Reel Classics | Blade


Before Marvel Comics launched their modern Cinematic Universe, the film that showed the possibility and potential of the current superhero franchises, Blade, was released eighteen years ago today.

For the unfamiliar, the original film focused on a world where vampires walk the earth and Blade (Wesley Snipes) has a goal – to rid the world of all vampire evil. When Blade witnesses a vampire attack on Dr. Karen Jenson (N’Bushe Wright), he fights away the beast and takes Jenson back to his hideout. Here, alongside Abraham Whistler (Kris Kristofferson), Blade attempts to help heal Jenson. The vampire Quinn (Donal Logue) who was attacked by Blade, reports back to his master Deacon Frost (Stephen Dorff), who is planning a huge surprise for the human population.

The film was the brainchild of Marvel Studios had developed the film as early as 1992, when rapper/actor LL Cool J was interested in playing the lead role. Blade was eventually set up at New Line Cinema, with David S. Goyer writing the script. According to Goyer, New Line originally wanted to do Blade as “something that was almost a spoof” before the writer convinced them otherwise. By 1996, Snipes was attached to star.

Initially, when Goyer first pitched the idea of doing a Blade film, the executives of New Line felt there were only three actors who could possibly do the role: Snipes, Denzel Washington, and Laurence Fishburne, but to Goyer, Snipes was always the perfect choice for Blade. Jet Li was offered the role of Deacon Frost but opted to do Lethal Weapon 4 instead.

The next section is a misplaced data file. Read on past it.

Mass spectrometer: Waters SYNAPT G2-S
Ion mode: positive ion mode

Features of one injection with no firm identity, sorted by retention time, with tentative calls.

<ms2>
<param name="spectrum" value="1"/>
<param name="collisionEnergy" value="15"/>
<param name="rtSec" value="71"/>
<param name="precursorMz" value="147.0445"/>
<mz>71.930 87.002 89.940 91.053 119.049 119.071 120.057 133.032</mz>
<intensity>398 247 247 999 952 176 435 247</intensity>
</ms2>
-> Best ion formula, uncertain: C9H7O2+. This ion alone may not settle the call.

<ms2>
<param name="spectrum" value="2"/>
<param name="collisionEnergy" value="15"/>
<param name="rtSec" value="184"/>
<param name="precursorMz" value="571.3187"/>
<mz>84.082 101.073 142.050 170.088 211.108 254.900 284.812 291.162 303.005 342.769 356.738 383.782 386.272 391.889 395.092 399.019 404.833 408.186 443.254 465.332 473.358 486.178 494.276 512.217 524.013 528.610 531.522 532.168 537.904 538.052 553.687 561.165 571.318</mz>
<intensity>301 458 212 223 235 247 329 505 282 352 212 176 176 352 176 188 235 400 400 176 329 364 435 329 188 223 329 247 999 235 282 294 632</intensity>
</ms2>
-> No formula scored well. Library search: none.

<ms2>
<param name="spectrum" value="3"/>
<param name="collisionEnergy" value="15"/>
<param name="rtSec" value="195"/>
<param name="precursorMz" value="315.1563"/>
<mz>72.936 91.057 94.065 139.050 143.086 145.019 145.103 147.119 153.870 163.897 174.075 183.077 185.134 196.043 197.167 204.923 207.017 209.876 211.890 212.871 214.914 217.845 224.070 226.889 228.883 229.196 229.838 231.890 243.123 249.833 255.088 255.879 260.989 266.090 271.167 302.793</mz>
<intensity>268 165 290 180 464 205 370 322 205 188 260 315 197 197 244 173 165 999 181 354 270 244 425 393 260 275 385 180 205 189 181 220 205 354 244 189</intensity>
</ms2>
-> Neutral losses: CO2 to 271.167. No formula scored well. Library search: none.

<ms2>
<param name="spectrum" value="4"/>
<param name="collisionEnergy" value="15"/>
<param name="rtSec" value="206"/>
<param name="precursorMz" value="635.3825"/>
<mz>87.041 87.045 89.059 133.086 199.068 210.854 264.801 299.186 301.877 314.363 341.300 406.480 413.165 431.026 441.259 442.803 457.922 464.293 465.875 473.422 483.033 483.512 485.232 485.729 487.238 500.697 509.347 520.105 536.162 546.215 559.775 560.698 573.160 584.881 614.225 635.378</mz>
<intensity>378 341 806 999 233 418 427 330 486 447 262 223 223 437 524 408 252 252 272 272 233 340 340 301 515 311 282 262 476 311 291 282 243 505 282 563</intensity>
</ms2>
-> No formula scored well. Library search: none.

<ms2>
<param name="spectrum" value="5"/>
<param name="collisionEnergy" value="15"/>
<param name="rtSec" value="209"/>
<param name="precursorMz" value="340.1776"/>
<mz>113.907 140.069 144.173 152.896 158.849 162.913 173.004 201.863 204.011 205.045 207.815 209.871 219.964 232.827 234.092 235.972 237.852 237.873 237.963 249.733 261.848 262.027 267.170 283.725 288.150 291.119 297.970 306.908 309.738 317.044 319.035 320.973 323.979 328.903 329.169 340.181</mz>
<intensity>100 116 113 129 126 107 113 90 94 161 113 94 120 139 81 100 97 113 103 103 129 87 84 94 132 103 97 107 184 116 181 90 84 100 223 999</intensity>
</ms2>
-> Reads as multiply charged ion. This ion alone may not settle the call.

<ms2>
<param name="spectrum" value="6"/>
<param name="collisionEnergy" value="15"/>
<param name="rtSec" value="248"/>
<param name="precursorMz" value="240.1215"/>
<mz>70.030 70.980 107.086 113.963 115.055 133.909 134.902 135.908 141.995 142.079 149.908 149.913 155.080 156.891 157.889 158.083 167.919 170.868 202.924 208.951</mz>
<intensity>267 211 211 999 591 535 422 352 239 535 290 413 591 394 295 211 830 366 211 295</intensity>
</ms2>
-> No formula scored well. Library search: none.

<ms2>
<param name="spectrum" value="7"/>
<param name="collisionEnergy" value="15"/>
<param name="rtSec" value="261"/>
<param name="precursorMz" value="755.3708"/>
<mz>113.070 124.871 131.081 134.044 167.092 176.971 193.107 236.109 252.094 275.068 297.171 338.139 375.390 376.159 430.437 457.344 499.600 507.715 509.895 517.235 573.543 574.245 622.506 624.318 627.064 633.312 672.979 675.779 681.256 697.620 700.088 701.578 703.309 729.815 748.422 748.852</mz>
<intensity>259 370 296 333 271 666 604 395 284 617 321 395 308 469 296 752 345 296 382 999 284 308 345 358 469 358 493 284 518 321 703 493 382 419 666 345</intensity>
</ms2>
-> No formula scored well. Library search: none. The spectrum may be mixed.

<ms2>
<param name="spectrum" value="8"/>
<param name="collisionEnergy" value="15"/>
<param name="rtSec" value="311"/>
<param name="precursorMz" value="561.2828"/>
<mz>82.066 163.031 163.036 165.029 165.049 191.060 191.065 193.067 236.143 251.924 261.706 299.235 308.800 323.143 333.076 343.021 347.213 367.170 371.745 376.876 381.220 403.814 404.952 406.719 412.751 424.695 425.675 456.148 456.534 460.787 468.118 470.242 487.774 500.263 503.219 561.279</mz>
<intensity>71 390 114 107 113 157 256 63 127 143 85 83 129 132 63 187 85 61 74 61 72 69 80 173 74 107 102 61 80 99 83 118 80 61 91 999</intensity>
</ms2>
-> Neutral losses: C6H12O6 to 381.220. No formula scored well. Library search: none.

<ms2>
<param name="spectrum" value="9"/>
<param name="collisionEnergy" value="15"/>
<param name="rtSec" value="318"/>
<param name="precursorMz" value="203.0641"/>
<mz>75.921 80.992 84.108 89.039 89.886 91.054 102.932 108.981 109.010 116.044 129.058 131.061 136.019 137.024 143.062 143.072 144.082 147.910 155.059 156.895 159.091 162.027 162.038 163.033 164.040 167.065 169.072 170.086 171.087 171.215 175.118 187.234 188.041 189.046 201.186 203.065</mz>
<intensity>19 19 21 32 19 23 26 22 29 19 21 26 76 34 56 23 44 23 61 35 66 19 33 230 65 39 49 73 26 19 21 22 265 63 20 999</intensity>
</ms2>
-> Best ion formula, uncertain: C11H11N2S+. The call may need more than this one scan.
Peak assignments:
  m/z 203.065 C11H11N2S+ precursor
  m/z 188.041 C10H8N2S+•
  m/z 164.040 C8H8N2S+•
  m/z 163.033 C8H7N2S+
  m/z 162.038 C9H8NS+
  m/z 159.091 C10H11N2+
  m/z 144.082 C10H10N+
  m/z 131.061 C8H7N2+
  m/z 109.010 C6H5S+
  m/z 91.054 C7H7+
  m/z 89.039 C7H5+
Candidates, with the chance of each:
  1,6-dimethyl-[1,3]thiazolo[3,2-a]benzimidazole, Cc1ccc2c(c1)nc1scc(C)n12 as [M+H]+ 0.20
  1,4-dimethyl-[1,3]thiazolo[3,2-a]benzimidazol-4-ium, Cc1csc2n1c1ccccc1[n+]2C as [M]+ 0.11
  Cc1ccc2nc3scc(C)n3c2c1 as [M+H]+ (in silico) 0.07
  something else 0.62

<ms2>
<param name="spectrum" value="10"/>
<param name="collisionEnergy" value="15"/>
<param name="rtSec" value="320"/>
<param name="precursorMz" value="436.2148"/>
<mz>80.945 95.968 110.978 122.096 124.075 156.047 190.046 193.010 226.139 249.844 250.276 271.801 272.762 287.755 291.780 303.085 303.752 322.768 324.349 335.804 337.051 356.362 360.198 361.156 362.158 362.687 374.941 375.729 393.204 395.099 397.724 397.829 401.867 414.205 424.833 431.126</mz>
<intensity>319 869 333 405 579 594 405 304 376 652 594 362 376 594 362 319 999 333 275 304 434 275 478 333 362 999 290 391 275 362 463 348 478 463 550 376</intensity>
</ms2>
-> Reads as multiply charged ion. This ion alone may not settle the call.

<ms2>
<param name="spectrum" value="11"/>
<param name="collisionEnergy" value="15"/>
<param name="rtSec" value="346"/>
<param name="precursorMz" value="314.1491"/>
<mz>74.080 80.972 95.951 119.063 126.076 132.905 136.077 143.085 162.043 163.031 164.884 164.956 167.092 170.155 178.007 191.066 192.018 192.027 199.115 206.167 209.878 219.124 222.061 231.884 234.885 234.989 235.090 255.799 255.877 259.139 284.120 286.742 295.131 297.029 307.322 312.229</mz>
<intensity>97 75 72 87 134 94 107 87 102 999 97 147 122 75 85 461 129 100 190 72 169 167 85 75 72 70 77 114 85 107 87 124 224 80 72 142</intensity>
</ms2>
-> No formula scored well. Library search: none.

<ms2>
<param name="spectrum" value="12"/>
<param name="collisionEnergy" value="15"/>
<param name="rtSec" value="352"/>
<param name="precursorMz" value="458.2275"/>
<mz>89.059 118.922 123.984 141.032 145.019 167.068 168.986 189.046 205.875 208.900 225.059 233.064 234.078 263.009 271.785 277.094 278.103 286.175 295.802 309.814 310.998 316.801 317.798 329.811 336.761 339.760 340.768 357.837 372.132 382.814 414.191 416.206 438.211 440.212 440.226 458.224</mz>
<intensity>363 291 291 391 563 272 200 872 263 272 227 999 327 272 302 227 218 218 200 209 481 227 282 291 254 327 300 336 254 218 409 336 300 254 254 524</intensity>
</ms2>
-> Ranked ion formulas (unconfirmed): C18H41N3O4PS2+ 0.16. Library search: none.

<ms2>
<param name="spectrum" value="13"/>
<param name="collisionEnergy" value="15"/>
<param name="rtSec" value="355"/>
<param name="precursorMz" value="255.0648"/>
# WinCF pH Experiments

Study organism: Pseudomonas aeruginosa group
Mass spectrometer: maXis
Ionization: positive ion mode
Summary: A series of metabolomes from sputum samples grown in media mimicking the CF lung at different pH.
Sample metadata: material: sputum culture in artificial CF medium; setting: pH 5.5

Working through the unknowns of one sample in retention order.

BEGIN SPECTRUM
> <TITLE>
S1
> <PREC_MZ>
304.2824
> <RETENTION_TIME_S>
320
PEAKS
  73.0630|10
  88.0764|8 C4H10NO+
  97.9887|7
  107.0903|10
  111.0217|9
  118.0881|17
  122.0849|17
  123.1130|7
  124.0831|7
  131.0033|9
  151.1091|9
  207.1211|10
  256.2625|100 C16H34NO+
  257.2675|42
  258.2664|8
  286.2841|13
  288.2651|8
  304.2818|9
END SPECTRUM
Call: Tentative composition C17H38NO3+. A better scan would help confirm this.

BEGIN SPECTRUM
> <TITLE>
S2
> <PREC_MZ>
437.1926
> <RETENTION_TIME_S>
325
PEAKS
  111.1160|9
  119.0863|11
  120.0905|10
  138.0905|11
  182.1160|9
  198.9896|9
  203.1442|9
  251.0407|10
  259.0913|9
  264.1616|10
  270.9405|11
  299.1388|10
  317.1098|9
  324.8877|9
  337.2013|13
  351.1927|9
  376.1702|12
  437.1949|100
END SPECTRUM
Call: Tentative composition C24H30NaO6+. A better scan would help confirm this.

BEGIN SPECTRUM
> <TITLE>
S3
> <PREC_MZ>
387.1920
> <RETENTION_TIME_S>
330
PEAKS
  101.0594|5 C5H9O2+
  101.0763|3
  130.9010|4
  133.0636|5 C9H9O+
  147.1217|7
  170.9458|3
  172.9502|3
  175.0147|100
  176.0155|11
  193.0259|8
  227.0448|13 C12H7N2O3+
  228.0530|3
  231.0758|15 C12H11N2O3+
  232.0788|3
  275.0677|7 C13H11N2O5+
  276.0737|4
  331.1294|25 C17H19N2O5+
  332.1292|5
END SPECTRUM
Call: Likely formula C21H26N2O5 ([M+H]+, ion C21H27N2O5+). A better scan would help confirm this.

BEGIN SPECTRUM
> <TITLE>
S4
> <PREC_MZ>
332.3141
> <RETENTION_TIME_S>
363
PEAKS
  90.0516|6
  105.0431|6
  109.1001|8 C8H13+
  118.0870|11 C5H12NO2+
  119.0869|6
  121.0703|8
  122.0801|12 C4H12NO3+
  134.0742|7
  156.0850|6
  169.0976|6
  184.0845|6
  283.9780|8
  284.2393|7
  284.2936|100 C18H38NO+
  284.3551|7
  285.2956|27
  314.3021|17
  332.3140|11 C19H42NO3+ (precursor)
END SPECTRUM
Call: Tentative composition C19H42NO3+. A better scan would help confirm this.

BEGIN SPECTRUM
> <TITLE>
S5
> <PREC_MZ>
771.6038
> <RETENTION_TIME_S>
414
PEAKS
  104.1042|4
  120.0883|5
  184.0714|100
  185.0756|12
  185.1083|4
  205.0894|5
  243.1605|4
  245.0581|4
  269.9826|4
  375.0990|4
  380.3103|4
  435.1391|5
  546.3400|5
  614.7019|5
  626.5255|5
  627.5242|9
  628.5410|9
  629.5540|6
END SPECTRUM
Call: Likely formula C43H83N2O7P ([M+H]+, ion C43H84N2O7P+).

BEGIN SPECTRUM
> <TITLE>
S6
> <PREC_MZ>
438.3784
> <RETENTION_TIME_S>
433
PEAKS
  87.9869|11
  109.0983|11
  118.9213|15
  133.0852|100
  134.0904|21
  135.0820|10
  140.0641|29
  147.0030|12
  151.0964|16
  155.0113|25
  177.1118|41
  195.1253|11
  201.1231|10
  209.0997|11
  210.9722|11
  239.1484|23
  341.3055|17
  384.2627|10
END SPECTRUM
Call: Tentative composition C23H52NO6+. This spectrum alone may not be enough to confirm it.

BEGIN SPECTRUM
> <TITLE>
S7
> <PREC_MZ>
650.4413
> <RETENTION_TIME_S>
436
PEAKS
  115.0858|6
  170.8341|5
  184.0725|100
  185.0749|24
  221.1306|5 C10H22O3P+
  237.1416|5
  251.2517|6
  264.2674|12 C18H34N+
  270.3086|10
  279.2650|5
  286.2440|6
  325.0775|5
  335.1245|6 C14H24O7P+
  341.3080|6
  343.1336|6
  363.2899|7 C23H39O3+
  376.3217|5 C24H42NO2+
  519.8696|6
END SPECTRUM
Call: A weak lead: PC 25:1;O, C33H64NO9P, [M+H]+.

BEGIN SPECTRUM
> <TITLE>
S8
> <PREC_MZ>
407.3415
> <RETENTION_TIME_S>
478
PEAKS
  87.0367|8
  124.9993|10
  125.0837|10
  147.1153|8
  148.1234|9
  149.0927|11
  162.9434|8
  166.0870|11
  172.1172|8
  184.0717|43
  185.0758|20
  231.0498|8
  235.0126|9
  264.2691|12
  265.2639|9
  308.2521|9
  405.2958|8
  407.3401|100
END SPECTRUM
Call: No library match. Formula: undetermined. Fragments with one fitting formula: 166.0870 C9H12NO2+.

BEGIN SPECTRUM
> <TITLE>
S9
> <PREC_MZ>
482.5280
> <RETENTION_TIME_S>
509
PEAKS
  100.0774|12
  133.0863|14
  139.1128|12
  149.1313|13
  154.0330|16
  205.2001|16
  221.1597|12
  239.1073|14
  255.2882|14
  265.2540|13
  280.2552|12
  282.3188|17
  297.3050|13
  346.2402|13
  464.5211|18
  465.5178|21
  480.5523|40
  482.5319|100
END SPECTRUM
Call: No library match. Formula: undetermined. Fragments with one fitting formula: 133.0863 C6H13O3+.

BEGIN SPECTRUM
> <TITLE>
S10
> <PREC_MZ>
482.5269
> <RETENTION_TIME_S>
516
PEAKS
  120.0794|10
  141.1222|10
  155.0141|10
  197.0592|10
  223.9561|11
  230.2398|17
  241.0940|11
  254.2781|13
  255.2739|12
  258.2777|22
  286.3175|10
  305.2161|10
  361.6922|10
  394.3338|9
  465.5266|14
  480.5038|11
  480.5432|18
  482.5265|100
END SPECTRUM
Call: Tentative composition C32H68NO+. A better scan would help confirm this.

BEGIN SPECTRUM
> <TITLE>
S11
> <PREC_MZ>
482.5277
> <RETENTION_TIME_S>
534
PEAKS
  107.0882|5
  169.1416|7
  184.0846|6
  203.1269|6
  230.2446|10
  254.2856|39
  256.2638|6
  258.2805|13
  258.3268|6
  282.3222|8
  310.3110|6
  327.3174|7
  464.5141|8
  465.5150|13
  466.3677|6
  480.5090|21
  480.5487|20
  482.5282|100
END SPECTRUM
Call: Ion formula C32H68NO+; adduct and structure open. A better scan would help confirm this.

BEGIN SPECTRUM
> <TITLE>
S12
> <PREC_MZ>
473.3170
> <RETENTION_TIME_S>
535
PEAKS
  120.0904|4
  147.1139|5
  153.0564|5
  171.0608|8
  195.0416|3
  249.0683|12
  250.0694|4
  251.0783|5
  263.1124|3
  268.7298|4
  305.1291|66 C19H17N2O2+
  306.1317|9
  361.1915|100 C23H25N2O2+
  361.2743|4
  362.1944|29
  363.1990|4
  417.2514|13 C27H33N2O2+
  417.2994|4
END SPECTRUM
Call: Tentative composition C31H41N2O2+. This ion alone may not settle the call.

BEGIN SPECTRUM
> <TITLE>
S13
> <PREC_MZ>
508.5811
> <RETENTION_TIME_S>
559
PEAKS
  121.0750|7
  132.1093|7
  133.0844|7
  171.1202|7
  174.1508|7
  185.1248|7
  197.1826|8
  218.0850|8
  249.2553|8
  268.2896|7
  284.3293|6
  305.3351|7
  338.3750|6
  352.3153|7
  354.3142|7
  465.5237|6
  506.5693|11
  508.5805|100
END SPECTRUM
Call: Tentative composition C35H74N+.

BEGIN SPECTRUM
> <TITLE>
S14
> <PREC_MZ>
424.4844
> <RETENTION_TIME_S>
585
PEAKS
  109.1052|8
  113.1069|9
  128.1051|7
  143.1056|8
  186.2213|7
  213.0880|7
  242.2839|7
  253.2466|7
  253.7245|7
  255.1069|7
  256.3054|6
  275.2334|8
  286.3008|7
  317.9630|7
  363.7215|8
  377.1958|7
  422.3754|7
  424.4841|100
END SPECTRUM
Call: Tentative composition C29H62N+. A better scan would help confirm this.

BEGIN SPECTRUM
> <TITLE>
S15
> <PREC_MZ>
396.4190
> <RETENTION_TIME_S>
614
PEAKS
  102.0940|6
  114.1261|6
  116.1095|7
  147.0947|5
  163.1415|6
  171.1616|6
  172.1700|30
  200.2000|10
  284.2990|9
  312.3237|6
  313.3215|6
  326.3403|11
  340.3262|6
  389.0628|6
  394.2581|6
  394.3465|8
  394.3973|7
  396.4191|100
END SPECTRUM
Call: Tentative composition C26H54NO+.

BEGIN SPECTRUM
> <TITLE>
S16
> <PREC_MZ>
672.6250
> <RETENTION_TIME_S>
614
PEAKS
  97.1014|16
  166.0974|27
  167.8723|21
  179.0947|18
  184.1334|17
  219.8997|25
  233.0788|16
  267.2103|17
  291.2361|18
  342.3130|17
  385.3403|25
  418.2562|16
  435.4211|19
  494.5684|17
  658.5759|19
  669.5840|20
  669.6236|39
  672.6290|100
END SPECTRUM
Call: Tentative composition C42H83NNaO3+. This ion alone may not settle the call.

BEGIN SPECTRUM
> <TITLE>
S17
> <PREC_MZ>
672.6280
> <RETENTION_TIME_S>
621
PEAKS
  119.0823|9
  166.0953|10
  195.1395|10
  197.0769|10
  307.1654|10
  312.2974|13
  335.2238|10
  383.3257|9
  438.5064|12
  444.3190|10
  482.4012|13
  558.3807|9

The first box-office success for Marvel, Blade set the stage for further comic film adaptations. Blade followed the disastrous Howard the Duck as the second Marvel property to get a wide theatrical release in the United States. The Punisher and Captain America both had films made previously, but neither saw a theatrical release in the United States.

In 2003, a talent agent named David Maisel came to Marvel’s Isaac Perlmutter with a proposal. Why not produce the movies under your own banner, and reap the profits for yourself? And if you’re producing your own movies, why can’t the stories cross over with each other, just like they do in the comics?

It was an idea that could, in theory, be worth untold millions: while Marvel’s stock had bounced back since 1996, Maisel argued that going into movie production could see it soar still further. The problem, however, would be convincing Marvel’s board of directors and, just as vitally, gaining the requisite financing.

A major breakthrough came in 2005, when Marvel managed to make a deal with Wall Street firm Merrill Lynch. The details of the deal sounded risky: Marvel was essentially offering up the jewels of its business – characters like Thor and Captain America – as collateral. If the films didn’t make money, those superheroes would suddenly belong to the bank.

Nevertheless, Merrill Lynch gave Marvel access to a huge reservoir of cash: $525m over seven years, which it could use to spend on 10 movies with budgets ranging from $45m to $180m. With their newfound clout, Marvel managed to reacquire the rights to characters it had sold over the years, including Iron Man, Black Widow, Thor and Hulk.

Marvel’s properties have generated billions of dollars since and it all started with half-man, half-vampire daywalker and hero named Blade!

Check out the opening scene from the film, below: